Safidi said that “the Patriarch [of Antioch] and Russia’s ambassador [to Lebanon]” knew about the initial contract.The reason the deal fell apart, according to the Bishop, was due to funding issues on the Russian side.

Lebanese-Russian house

The town of Batroun, with its Phoenician heritage stretching below the Nourieh monastery, is one of the two locations of the Lebanese-Russian House.

So far, the organization has appeared only sporadically in the documented meetings between Lebanese and Russian clergy and politicians.

In March, 2017, however, Russian Ambassador Zasypkin, Moscow Patriarchate representative Arseny Sokolov, Christian Orthodox community members and other high-profile Lebanese and Russian figures attended the 20th anniversary dinner at the Lebanese-Russian Cultural House.

“The Russians are interested in meeting the president, exploring investment options, but not trying to do politics, and the Lebanese-Russian house only does things like film screenings,” Ghassan Saoud, an independent journalist, told DW. A Christian, born in an Orthodox village in Lebanon, Ghassan has covered the appearance of political Orthodox forces and their Russian counterparts.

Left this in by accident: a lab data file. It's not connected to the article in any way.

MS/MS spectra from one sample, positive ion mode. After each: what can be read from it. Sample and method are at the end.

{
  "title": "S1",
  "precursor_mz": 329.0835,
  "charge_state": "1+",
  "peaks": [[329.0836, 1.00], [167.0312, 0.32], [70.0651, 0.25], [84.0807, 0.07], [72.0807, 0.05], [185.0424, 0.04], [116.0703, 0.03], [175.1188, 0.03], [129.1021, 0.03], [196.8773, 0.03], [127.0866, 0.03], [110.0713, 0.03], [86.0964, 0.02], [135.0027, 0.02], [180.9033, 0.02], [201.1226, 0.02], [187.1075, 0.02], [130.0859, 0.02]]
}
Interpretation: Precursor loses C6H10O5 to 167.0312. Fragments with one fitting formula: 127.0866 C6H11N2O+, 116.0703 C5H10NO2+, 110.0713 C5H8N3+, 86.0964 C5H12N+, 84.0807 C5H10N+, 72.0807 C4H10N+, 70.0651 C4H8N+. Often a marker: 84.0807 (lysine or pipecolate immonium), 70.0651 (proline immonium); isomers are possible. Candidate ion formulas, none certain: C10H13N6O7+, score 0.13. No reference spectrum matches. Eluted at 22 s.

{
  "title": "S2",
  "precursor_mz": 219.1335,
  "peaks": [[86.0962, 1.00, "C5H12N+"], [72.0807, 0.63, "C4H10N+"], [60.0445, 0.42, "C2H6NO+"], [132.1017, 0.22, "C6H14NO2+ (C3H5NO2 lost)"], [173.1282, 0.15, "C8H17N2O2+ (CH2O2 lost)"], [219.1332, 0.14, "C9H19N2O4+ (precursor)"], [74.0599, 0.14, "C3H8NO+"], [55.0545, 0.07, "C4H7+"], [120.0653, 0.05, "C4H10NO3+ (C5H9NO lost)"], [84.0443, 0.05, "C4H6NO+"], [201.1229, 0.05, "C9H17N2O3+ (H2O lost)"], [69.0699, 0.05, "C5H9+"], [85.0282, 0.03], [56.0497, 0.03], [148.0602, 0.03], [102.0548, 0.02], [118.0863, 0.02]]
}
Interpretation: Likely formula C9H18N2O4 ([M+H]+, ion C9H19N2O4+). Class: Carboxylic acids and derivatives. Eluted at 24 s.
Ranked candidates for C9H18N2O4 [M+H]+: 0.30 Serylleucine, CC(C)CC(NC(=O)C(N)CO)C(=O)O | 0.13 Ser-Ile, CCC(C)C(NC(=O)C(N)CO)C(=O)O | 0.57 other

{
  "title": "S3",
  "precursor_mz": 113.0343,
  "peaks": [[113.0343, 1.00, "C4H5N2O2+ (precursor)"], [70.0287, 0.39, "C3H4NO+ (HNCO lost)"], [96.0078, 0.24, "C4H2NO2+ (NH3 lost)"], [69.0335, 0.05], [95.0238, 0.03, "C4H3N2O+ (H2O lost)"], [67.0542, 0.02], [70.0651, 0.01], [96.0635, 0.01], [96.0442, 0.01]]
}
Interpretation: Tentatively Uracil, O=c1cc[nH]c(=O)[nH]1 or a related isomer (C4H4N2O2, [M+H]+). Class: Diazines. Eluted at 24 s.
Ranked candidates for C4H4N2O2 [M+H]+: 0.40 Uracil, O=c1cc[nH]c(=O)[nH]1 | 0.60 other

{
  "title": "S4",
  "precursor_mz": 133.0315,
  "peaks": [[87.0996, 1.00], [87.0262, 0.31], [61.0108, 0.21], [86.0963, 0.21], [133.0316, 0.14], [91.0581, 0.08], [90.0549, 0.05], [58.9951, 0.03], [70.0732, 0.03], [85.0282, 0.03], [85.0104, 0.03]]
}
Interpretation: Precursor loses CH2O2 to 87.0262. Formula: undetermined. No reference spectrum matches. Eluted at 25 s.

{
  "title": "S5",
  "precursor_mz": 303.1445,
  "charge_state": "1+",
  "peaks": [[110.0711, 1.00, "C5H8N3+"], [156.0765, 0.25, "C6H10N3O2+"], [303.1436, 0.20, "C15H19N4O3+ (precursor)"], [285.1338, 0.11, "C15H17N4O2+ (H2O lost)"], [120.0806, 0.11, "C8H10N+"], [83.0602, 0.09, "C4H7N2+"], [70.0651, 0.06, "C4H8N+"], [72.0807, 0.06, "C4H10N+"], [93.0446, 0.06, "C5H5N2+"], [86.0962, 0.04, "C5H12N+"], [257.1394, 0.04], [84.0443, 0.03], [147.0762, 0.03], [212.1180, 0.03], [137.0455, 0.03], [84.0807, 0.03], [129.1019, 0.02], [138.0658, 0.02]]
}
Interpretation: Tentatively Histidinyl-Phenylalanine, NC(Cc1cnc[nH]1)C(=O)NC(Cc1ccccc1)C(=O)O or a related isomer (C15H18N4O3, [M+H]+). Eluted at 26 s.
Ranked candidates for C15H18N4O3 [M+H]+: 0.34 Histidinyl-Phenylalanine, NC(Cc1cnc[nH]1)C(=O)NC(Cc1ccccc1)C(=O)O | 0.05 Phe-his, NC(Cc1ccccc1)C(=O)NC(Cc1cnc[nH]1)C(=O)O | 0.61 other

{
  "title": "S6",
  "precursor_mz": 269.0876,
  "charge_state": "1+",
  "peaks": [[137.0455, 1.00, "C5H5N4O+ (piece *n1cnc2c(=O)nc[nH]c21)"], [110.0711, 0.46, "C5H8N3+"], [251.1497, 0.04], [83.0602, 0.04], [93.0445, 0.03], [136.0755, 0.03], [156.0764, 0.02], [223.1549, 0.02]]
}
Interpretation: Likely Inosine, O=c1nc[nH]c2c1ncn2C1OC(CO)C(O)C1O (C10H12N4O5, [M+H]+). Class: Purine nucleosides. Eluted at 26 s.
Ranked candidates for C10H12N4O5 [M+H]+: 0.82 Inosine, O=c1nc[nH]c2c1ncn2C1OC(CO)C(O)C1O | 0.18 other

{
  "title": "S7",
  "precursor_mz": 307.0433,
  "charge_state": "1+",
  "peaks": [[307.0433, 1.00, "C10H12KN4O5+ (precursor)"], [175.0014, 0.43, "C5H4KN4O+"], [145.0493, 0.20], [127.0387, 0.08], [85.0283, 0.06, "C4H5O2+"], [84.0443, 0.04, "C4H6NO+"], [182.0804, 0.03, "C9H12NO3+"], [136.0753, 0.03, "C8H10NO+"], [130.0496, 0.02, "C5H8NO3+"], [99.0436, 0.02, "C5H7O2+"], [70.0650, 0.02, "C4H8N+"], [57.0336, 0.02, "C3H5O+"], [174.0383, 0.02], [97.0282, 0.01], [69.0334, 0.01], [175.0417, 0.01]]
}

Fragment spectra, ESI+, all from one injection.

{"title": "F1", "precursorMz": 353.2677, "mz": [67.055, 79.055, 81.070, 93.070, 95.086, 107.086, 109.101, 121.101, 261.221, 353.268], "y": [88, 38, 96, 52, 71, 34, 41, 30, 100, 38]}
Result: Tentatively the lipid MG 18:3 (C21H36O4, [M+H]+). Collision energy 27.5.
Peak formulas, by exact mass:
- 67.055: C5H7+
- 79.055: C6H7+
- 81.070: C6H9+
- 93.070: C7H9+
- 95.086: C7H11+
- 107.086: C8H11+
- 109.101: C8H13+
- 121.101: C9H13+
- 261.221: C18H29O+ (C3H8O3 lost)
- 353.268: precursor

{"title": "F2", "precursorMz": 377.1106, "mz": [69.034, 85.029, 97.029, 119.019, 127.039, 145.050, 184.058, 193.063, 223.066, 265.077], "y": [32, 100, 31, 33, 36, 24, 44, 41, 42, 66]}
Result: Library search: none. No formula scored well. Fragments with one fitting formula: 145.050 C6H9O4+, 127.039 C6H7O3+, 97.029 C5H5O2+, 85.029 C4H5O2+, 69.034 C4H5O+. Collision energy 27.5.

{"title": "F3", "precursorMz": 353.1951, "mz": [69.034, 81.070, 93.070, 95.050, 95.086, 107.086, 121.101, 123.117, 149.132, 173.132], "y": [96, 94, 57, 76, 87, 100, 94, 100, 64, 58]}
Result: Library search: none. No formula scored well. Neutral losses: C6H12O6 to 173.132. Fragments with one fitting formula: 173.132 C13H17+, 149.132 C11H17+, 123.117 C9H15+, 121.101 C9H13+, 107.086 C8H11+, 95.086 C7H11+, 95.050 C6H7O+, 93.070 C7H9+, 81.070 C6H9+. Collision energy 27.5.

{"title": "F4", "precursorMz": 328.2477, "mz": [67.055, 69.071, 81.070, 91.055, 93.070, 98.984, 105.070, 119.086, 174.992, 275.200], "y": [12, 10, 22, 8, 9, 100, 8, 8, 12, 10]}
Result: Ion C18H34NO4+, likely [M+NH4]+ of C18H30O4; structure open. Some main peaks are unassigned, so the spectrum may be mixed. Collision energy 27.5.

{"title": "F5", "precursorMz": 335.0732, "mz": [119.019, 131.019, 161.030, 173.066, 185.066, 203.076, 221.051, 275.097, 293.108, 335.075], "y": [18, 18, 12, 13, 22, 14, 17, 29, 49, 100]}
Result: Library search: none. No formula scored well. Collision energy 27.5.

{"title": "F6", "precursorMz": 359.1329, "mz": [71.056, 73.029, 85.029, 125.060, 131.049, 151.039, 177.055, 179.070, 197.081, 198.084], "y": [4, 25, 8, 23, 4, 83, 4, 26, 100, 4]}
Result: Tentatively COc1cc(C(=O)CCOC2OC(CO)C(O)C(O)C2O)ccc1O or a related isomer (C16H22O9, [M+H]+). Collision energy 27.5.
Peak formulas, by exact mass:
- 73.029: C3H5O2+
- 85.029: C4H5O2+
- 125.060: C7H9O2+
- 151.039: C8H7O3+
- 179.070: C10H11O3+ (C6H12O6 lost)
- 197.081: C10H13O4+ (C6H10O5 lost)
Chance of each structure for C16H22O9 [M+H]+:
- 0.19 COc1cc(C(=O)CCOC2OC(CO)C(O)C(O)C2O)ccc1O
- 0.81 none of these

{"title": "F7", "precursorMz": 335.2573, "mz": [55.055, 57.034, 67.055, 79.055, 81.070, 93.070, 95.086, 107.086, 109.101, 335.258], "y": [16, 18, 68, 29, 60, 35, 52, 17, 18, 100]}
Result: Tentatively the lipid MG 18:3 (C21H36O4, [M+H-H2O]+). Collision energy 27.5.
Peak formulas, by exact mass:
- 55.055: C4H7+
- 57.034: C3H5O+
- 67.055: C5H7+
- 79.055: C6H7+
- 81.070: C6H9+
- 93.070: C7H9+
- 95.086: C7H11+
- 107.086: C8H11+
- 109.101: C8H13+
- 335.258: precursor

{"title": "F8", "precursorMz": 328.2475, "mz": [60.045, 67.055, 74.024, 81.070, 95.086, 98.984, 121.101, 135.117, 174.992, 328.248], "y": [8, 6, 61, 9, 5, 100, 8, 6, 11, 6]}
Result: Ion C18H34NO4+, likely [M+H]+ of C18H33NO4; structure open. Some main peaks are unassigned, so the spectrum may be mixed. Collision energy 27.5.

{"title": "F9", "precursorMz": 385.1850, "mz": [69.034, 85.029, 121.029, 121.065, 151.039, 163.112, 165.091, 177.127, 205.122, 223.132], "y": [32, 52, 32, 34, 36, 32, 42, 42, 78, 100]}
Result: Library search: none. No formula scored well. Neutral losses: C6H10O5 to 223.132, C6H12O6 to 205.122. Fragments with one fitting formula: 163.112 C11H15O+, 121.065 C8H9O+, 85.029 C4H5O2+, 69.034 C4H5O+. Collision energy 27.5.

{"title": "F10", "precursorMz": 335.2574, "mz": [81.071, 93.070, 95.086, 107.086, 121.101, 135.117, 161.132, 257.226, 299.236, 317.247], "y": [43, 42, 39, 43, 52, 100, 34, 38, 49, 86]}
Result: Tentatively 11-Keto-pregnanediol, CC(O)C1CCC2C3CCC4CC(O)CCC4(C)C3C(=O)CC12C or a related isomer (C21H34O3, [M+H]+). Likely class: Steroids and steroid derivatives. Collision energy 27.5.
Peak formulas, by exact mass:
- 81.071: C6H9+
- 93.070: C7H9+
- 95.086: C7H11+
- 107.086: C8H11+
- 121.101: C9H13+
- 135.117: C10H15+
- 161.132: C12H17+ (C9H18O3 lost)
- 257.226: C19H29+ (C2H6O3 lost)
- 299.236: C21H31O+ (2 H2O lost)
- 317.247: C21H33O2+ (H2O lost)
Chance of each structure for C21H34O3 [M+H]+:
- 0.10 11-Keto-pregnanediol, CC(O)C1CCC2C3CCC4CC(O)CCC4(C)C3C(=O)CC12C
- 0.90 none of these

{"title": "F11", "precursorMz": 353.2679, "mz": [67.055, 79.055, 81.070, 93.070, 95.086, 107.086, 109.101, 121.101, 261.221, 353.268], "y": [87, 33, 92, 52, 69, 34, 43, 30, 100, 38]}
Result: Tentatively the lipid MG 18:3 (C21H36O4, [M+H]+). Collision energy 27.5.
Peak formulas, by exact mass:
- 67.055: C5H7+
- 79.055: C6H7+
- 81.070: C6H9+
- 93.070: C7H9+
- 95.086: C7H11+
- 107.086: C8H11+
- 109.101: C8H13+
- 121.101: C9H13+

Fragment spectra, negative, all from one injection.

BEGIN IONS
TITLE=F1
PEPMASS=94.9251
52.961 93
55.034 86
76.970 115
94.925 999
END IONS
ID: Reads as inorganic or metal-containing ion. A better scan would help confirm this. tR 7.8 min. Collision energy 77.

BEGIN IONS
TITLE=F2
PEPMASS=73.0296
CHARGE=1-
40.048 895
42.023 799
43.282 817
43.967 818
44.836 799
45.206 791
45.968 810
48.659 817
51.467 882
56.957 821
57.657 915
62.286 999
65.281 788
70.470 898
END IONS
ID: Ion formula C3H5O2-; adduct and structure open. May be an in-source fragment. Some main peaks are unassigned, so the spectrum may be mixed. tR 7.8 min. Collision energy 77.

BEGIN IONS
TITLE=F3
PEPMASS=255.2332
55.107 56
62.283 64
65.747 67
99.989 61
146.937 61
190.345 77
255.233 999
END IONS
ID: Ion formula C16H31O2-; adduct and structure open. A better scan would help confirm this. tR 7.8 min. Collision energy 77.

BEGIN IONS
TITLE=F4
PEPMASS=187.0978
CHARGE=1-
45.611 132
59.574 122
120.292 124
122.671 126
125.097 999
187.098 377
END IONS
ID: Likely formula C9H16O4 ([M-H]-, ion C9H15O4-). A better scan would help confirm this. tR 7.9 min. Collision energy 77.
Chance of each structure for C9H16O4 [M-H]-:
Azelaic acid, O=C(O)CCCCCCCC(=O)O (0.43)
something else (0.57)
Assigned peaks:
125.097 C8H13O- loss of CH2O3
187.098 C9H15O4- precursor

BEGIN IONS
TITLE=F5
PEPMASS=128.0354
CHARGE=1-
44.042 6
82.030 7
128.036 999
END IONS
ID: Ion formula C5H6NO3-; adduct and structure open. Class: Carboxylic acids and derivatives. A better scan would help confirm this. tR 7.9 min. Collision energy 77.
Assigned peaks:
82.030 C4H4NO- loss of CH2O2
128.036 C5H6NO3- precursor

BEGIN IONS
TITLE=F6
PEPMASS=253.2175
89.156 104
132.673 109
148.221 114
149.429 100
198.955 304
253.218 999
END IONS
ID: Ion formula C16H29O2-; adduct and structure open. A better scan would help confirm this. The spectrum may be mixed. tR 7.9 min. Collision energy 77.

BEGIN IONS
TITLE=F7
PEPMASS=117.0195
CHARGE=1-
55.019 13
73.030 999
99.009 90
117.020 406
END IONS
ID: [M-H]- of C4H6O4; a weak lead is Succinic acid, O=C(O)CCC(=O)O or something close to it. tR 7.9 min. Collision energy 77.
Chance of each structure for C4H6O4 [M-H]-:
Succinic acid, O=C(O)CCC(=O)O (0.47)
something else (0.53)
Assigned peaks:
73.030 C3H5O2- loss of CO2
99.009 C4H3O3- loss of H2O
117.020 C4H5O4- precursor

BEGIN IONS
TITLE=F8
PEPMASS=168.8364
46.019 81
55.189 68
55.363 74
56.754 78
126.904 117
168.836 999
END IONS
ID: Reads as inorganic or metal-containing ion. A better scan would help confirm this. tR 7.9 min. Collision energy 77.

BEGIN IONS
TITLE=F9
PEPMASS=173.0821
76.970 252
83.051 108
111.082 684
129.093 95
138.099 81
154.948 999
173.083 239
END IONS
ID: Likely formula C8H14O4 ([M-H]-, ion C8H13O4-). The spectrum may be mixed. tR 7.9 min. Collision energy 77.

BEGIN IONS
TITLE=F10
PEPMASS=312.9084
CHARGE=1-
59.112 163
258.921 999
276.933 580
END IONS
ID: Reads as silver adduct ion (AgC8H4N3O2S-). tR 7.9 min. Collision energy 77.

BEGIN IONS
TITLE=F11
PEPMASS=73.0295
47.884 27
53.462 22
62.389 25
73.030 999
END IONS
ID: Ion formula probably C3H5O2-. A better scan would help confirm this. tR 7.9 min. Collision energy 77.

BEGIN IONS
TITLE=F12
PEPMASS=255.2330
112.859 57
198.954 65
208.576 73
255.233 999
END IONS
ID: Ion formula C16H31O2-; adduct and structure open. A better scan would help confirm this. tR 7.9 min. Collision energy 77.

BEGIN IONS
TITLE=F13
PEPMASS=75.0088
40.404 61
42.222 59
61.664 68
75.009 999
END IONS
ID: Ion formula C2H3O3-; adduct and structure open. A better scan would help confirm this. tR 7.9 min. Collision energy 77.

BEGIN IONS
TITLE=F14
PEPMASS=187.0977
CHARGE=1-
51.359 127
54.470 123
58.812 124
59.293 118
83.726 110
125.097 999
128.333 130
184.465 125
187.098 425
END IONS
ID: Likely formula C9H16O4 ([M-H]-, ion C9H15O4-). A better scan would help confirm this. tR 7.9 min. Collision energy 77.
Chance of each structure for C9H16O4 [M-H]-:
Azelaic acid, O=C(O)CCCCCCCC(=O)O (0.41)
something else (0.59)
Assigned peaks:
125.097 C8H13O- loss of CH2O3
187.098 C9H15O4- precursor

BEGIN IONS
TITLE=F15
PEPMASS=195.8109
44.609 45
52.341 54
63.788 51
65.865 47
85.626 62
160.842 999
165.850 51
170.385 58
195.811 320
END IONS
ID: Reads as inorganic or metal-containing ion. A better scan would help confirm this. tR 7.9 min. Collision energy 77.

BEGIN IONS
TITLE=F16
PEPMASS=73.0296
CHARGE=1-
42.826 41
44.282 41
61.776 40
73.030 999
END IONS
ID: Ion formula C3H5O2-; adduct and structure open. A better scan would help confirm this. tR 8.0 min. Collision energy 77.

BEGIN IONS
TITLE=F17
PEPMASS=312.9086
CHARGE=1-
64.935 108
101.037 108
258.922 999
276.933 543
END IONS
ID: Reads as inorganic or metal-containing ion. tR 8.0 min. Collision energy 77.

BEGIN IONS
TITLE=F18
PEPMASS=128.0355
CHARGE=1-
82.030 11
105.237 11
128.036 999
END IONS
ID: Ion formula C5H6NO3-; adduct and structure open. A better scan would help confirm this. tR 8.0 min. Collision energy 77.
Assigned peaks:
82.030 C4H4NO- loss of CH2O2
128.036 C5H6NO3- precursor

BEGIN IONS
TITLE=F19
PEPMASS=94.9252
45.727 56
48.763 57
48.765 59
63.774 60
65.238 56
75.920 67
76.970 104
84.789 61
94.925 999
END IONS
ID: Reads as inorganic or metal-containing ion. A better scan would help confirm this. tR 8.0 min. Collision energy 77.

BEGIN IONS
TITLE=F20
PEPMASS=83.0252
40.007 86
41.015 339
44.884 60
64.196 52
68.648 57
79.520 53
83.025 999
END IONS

“My village was in urgent need of a medical ambulance, so the chief went to Russian embassy more than 10 times to ask for help, but they never did.” The reason they approached the Russians, according to Ghassan, is that they had heard of Russia’s pledge to help the Orthodox Christians in Lebanon.”If you go to the US embassy, they have USAID, and if you go to the French embassy, they also do social work,” said Ghassan.

Nourieh monastery (DW/B. Gerdziunas)A deal involving land for a Russian cemetery near the Nourieh monastery was part of Russian attempts to gain a foothold

Highlighting the possible monetary difficulties already seen with the Nourieh monastery project, he said “the Russians don’t pay for any [social projects].”

Russian-Lebanese defense deals

Meanwhile, a recent drop in the number of recorded meetings between Russian and Lebanese representatives has coincided with the last-minute delay in signing a bilateral defense deal last month.